With more than two million Americans dependent on opioids, it is crucial that people are able to control their pain in order to heal, but it is equally important that their recovery is not comprised by taking medication that is similar to those that they were previously addicted to.
According to the NPR article “How Do Former Opioid Addicts Safely Get Pain Relief After Surgery?”, approximately 1.5 million Americans were treated for addiction to prescription opioids or heroin in 2015. How to safely manage the pain of these people when they get seriously hurt or need surgery, is often not clear, even to doctors. The article describes how some doctors believe that surgeons and anesthesiologists should have access to a specialist in dependency and addiction, even before surgery or treatment of a recovering addict takes place. and then manage their care accordingly. They compare this approach to how they would treat a patient with diabetes, in which they would consult an endocrinologist; addiction should be no different.
For those recovering from opioid addiction, to control such pain, there are common, effective, non-narcotic pain medications that they can turn to. As stated on The Hills Treatment Center website (https://www.thehillscenter.com/addiction-blog/non-narcotic-pain-meds/), these medications include Paracetamol, which is helpful for mild chronic pain, is non-addictive and available over the counter; non-steroidal anti-inflammatory drugs, such as ibuprofen and aspirin; and antidepressants, which aren’t an obvious solution to pain, but can be a helpful tool in pain management.
There are also several newer options to control pain that are extremely helpful, such as radiofrequency ablation, pain shots, and holistic approaches. Radiofrequency ablation involves a heated needle being placed close to a nerve ending to eliminate pain signals. Pain shots include either anesthetic or steroid injections. Holistic methods, like acupuncture, massage therapy or yoga can all be successful in reducing chronic pain, especially when they become part of a regular routine.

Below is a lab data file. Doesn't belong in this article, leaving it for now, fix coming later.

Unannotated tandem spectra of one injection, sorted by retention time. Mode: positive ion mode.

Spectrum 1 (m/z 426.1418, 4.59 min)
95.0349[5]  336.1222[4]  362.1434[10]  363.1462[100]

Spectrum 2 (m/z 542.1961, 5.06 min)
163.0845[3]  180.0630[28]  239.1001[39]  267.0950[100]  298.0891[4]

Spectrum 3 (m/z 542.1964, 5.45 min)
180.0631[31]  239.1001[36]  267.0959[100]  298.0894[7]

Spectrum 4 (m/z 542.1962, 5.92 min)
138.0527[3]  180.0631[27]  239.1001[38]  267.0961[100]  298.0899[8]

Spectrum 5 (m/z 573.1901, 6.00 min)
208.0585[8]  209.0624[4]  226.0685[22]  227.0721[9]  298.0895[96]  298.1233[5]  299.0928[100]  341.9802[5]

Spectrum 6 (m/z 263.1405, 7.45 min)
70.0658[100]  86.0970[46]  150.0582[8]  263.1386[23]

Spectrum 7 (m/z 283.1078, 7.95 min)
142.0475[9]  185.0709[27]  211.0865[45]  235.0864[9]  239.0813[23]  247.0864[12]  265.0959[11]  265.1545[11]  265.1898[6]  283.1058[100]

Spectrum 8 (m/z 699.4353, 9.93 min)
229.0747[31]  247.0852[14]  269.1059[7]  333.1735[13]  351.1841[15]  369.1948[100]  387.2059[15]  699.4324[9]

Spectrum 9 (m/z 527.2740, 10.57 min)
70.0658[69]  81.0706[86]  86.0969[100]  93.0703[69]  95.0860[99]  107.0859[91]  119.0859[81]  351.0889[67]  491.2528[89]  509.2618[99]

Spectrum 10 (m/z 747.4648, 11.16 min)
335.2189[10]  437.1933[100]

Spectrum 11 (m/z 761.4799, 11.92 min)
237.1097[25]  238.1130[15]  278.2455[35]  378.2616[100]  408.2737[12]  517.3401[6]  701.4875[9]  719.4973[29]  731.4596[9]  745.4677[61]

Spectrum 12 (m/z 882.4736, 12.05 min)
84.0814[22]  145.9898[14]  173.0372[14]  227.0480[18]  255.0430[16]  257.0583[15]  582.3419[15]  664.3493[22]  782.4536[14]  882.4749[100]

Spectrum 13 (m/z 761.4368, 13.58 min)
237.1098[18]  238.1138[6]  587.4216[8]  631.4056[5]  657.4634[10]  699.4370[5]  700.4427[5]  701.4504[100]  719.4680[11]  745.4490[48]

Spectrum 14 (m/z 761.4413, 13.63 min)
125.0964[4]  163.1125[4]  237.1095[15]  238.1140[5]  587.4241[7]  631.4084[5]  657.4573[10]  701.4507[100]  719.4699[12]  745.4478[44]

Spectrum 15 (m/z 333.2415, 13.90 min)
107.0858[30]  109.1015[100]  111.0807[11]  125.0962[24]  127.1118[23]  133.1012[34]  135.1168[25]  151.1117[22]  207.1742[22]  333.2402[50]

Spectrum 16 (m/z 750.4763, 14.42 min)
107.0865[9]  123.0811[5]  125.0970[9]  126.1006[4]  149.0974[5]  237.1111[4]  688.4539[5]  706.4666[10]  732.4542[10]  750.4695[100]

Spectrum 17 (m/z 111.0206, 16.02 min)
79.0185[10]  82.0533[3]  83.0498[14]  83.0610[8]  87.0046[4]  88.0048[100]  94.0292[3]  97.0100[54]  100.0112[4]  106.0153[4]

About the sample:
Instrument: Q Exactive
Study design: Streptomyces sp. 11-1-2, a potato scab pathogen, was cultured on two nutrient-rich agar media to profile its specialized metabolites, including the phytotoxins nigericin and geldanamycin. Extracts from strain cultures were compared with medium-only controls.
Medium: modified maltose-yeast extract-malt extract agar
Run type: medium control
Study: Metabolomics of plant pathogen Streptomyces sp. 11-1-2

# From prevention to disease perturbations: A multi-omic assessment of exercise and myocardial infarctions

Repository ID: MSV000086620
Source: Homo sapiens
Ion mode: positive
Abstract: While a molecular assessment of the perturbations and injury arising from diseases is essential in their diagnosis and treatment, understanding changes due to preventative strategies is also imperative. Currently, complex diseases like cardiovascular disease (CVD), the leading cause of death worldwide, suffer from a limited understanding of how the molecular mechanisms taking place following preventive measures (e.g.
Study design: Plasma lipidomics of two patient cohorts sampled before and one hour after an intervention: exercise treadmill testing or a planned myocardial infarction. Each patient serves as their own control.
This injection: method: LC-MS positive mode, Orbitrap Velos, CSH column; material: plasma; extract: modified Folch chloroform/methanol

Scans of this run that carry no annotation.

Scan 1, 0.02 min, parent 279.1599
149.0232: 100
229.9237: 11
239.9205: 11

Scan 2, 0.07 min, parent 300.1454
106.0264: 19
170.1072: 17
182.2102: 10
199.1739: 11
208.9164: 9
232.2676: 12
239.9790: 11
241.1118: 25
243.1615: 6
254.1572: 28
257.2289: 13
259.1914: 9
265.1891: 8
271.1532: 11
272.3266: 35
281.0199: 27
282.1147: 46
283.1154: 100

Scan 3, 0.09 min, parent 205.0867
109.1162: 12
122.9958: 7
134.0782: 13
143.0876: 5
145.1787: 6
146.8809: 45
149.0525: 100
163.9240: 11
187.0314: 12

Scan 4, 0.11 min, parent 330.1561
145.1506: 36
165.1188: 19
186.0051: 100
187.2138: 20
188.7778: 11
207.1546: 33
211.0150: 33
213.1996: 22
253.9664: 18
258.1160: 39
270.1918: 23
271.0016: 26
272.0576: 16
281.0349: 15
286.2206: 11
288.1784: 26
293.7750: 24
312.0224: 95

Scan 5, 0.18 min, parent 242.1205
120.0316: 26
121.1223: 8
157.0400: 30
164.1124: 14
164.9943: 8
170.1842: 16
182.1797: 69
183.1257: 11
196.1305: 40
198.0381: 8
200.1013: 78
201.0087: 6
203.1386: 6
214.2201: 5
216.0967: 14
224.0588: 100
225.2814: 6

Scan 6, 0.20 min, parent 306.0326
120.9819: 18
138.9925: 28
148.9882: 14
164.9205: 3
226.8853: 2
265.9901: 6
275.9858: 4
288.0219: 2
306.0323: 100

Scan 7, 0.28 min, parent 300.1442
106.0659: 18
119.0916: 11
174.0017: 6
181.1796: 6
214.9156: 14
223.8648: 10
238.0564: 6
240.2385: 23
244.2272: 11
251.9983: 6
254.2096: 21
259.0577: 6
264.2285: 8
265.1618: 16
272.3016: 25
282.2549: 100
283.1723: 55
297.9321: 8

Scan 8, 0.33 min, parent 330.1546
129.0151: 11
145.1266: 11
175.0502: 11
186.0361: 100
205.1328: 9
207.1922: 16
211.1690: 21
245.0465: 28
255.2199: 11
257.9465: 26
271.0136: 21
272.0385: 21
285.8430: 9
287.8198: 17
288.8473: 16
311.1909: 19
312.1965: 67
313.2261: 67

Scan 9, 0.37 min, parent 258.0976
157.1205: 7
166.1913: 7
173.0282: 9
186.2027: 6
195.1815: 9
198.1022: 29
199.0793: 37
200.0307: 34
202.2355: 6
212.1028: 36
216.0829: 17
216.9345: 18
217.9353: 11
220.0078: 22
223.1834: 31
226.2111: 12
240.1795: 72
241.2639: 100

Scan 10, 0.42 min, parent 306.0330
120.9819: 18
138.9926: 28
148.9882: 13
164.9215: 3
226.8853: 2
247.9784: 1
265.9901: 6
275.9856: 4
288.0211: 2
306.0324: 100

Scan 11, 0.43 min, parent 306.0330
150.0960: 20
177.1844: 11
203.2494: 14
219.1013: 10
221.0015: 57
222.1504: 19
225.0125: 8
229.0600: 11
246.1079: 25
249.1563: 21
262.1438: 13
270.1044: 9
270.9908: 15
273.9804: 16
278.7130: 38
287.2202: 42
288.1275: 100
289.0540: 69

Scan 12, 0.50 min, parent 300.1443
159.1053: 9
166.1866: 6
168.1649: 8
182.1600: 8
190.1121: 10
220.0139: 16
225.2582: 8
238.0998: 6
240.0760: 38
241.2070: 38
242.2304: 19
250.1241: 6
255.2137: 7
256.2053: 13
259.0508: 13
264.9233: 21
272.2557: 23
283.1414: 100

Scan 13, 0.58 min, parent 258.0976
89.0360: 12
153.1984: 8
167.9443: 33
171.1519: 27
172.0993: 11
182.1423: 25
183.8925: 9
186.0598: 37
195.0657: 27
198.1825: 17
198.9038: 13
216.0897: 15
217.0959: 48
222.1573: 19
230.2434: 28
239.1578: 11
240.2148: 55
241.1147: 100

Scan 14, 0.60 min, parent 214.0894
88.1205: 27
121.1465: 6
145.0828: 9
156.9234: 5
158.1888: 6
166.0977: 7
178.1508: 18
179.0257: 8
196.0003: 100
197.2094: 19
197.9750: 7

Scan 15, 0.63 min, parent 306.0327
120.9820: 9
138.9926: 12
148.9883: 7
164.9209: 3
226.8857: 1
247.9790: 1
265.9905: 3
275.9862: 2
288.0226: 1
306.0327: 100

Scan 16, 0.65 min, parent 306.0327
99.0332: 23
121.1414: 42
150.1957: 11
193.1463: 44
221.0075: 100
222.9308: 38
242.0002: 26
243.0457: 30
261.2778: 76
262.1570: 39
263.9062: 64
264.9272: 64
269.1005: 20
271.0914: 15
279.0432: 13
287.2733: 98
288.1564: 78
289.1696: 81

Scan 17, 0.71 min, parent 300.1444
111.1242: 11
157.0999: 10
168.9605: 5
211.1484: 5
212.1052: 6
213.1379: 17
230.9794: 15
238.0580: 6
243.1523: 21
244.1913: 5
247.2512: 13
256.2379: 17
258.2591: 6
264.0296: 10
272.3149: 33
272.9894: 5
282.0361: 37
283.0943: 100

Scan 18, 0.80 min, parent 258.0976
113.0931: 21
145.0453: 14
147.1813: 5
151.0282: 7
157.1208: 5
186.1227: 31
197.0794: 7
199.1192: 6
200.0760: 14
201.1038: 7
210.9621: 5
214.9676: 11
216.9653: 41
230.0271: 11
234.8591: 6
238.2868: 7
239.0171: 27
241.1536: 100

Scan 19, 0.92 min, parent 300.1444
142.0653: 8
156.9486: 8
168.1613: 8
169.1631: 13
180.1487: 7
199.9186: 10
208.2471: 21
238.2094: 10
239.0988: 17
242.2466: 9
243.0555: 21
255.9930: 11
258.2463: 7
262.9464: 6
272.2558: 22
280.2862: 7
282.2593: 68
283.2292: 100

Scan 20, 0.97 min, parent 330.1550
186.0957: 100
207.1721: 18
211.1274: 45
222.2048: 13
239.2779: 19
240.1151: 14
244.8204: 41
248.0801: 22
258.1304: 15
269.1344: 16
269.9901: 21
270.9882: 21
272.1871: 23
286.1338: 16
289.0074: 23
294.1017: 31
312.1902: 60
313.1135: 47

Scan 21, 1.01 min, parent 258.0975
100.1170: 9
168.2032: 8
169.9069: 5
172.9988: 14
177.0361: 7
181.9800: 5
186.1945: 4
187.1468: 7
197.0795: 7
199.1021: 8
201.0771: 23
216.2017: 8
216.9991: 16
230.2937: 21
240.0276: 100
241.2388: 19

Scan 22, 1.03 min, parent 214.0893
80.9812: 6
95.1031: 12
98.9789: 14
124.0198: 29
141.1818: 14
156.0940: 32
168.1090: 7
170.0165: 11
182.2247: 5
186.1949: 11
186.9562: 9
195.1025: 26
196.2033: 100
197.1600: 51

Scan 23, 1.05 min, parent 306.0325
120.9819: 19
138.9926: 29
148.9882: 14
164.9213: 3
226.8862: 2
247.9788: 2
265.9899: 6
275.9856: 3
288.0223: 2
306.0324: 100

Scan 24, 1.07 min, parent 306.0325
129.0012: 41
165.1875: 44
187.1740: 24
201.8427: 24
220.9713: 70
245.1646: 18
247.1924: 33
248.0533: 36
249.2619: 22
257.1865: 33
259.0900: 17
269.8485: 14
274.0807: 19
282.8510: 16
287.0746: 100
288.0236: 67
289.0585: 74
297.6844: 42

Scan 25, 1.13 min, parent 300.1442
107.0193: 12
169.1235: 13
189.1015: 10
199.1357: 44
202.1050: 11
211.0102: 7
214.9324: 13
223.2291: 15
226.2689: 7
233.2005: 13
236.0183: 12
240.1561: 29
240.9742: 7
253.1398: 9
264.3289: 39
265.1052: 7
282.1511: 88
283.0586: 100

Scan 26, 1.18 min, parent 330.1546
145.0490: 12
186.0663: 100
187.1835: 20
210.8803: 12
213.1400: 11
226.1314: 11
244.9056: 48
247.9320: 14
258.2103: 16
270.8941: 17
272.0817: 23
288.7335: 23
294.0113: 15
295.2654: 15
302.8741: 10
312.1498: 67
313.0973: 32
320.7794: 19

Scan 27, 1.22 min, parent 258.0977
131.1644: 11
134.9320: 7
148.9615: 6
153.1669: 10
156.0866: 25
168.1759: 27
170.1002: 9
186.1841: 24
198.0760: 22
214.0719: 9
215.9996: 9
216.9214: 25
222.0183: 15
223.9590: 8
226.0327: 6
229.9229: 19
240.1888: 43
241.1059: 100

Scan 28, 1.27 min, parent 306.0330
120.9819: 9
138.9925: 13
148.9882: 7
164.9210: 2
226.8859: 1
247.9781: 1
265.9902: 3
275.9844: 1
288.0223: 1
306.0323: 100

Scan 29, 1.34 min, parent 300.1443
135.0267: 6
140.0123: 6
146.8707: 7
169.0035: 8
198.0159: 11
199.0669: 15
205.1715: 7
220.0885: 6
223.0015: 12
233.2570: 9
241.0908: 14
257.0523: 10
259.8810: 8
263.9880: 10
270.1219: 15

Furthermore, a ScienceDaily article, “Treating acute pain in opioid-dependent patients,” states that a treatment plan for managing the pain of a recovering opioid addict must be multifaceted, to account for their medical and psychological background, physical and emotional status, and previous pain and injury experience. Healthcare practitioners can utilize psychological tools for pain management, including respectful and caring behavior, relaxation and imagery techniques, and cognitive behavioral therapy, which can reduce the need for pain medications. Treatment may also include several types of medications to control their acute pain, but it is important to start with the lowest dose possible and adjust appropriately until the patient’s pain is manageable.
With such a staggering number of people addicted to opioids, many because of prescribed pain medications after surgery or injury, it is apparent that healthcare professionals need to take some responsibility and play a much larger role in ending this epidemic. By being more mindful of what types of medications they prescribe to all patients and monitoring their progress, as well as working closely with patient’s other physicians in a more holistic approach to their care, hopefully, this crisis can be controlled and we can see a great reduction in the number of deaths due to opioid abuse.